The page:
Before The Computational Brain was published in 1992, conceptual frameworks for brain function were based on the behavior of single neurons, applied globally. In The Computational Brain, Patricia Churchland and Terrence Sejnowski developed a different conceptual framework, based on large populations of neurons. They did this by showing that patterns of activities among the units in trained artificial neural network models had properties that resembled those recorded from populations of neurons recorded one at a time. It is one of the first books to bring together computational concepts and behavioral data within a neurobiological framework. Aimed at a broad audience of neuroscientists, computer scientists, cognitive scientists, and philosophers, The Computational Brain is written for both expert and novice. This anniversary edition offers a new preface by the authors that puts the book in the context of current research.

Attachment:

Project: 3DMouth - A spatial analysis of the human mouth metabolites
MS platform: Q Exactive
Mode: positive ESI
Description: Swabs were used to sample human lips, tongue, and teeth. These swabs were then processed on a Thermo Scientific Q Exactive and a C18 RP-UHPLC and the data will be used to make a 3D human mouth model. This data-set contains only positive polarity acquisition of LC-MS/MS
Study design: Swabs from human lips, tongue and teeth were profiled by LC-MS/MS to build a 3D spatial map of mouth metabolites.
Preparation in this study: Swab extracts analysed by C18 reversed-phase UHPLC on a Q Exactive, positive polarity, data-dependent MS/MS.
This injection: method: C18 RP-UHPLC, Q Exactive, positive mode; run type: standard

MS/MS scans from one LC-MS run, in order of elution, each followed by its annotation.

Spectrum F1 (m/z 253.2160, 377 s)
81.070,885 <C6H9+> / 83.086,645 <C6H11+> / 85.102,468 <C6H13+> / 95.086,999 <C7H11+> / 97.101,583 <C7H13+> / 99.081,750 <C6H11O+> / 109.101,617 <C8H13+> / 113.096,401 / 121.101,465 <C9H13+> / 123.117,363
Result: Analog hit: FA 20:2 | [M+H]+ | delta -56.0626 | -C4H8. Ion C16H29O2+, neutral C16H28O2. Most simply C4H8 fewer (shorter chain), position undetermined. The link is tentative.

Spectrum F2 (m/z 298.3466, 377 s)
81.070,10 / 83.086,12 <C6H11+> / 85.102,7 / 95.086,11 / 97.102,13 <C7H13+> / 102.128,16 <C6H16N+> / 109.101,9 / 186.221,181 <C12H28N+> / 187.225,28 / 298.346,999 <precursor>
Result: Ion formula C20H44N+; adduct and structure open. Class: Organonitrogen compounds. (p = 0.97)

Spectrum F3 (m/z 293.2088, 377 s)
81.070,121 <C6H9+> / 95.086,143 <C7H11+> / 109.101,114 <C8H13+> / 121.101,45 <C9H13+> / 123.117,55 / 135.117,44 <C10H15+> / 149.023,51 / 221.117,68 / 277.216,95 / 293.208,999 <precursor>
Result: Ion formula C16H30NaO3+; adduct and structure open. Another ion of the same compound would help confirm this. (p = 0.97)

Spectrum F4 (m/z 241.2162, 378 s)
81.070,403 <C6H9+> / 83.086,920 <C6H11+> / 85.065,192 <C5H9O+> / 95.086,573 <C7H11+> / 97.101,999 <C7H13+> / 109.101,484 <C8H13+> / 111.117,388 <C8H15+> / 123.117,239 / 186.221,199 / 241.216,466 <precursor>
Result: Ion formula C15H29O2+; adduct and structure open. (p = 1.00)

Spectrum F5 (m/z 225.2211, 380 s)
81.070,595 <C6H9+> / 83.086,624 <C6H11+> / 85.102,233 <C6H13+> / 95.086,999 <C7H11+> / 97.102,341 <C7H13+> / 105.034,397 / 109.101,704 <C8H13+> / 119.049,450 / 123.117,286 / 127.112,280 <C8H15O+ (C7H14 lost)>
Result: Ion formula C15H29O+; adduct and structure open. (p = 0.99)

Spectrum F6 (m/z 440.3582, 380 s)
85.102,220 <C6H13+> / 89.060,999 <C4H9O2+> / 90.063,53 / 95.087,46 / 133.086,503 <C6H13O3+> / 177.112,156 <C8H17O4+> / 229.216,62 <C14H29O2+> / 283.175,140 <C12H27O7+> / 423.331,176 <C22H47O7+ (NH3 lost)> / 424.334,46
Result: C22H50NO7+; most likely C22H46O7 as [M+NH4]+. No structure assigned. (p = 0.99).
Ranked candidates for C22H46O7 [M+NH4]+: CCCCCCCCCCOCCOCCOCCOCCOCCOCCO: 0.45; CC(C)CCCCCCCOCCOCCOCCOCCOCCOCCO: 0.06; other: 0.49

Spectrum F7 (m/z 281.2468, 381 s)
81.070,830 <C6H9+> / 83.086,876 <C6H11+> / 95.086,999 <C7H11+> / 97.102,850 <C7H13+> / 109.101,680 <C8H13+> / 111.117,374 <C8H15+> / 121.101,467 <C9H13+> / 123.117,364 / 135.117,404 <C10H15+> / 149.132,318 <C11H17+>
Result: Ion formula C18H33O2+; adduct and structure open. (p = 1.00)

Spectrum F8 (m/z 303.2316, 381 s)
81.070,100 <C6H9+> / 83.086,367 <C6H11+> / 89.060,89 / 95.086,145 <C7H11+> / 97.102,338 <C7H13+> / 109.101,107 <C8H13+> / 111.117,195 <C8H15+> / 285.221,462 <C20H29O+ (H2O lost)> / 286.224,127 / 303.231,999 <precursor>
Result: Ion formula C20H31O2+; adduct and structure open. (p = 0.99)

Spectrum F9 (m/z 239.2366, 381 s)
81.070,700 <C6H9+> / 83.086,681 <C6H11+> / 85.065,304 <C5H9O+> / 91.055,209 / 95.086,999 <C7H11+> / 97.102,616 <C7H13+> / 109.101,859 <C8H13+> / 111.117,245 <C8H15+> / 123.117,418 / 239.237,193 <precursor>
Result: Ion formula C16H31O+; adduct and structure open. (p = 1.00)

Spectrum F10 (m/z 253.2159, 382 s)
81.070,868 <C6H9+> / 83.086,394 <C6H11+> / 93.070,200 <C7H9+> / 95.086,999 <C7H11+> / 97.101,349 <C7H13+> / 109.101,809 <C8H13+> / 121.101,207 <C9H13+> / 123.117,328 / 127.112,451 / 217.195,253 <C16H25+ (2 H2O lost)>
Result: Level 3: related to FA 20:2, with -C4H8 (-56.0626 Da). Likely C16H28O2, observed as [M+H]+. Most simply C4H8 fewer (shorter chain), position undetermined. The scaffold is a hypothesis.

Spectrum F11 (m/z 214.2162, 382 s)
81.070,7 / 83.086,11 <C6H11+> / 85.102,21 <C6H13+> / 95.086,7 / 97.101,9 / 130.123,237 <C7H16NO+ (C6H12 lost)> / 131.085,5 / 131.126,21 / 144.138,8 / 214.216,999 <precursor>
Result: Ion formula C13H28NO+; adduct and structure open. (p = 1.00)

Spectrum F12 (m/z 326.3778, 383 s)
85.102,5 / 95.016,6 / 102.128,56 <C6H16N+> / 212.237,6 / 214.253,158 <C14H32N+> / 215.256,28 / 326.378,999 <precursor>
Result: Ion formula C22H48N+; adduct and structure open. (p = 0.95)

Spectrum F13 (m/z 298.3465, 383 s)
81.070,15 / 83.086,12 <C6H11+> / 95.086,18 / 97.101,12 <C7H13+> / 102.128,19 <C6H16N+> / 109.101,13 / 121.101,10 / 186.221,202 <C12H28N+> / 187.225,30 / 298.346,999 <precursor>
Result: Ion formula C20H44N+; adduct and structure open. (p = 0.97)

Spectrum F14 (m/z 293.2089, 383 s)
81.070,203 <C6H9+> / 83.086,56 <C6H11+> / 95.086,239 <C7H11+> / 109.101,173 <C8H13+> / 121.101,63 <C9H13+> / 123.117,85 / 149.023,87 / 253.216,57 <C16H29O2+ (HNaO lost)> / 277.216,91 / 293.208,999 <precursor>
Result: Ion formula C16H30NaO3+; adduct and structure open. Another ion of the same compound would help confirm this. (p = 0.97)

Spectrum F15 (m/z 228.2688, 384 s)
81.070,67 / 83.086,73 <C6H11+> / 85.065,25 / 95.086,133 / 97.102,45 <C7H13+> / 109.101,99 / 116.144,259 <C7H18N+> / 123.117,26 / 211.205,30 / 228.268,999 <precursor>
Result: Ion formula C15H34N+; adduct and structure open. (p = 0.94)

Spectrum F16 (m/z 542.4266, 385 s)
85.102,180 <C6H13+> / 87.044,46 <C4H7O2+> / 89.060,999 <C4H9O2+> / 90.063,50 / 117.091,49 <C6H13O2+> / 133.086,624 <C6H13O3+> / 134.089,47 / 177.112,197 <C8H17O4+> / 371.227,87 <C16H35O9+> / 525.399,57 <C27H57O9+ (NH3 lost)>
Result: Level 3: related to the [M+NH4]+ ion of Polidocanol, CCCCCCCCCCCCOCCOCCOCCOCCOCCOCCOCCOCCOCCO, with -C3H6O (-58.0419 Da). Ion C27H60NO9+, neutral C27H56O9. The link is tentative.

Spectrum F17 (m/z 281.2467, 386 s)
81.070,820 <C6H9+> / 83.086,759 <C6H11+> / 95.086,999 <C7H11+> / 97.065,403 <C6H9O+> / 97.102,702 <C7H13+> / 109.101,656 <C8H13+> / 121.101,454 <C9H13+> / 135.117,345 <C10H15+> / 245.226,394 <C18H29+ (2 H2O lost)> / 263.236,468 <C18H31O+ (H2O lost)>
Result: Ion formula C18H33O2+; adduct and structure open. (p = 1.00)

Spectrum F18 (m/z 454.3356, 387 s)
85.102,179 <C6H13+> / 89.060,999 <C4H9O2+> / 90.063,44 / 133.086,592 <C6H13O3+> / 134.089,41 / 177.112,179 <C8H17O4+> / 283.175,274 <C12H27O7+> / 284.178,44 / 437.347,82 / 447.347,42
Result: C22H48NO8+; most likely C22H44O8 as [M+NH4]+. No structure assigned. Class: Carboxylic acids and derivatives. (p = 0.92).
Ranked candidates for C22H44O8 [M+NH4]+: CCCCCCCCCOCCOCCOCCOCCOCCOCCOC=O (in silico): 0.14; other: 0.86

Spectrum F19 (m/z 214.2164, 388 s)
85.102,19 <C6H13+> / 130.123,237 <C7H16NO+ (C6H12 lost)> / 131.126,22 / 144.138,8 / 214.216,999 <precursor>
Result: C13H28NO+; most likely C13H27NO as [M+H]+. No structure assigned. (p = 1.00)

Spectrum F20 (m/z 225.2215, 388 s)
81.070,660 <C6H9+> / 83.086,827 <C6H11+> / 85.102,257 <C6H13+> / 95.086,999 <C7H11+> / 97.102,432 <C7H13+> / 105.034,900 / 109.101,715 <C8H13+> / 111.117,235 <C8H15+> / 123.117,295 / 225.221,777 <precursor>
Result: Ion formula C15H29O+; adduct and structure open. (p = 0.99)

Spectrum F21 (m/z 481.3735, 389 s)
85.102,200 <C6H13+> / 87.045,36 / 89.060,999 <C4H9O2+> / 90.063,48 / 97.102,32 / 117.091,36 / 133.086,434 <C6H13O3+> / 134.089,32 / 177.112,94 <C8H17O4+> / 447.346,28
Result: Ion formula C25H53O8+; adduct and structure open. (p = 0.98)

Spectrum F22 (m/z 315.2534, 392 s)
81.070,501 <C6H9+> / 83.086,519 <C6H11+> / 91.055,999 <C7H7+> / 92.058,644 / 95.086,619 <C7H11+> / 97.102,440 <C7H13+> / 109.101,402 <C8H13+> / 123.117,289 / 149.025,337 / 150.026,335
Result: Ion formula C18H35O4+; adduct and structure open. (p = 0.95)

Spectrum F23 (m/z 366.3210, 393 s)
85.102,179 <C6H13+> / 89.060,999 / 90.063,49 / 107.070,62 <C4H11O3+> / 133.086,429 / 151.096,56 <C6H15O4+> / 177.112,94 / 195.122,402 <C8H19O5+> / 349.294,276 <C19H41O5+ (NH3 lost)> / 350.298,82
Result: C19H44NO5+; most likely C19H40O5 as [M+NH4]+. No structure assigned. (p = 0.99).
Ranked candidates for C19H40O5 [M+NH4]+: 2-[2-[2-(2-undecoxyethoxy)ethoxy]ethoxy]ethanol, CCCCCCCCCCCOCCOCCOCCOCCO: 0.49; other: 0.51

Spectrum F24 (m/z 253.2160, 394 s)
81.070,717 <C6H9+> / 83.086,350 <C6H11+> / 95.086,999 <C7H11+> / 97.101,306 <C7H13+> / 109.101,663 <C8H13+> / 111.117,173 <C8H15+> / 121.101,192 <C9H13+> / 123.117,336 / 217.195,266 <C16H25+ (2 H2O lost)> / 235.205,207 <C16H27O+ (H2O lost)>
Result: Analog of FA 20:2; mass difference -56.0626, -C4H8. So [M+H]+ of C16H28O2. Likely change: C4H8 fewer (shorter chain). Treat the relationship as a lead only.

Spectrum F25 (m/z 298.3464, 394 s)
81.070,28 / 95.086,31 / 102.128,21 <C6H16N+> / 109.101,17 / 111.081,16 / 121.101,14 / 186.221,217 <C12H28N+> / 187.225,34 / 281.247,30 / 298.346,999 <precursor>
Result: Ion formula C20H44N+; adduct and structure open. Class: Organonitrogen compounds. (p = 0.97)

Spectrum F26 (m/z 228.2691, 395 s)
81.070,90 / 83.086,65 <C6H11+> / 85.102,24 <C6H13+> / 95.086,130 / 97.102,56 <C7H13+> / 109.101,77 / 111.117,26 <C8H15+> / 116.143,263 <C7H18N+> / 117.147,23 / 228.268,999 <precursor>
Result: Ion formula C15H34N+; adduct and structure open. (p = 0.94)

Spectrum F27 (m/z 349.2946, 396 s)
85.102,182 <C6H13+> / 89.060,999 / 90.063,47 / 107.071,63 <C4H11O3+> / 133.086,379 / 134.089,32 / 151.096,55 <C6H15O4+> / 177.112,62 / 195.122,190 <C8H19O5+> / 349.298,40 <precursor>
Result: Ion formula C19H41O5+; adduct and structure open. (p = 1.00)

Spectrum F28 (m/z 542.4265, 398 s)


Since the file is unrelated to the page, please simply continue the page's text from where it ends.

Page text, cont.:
This approach influenced a generation of researchers. Even today, when neuroscientists can routinely record from hundreds of neurons using optics rather than electricity, and the 2013 White House BRAIN initiative heralded a new era in innovative neurotechnologies, the main message of The Computational Brain is still relevant.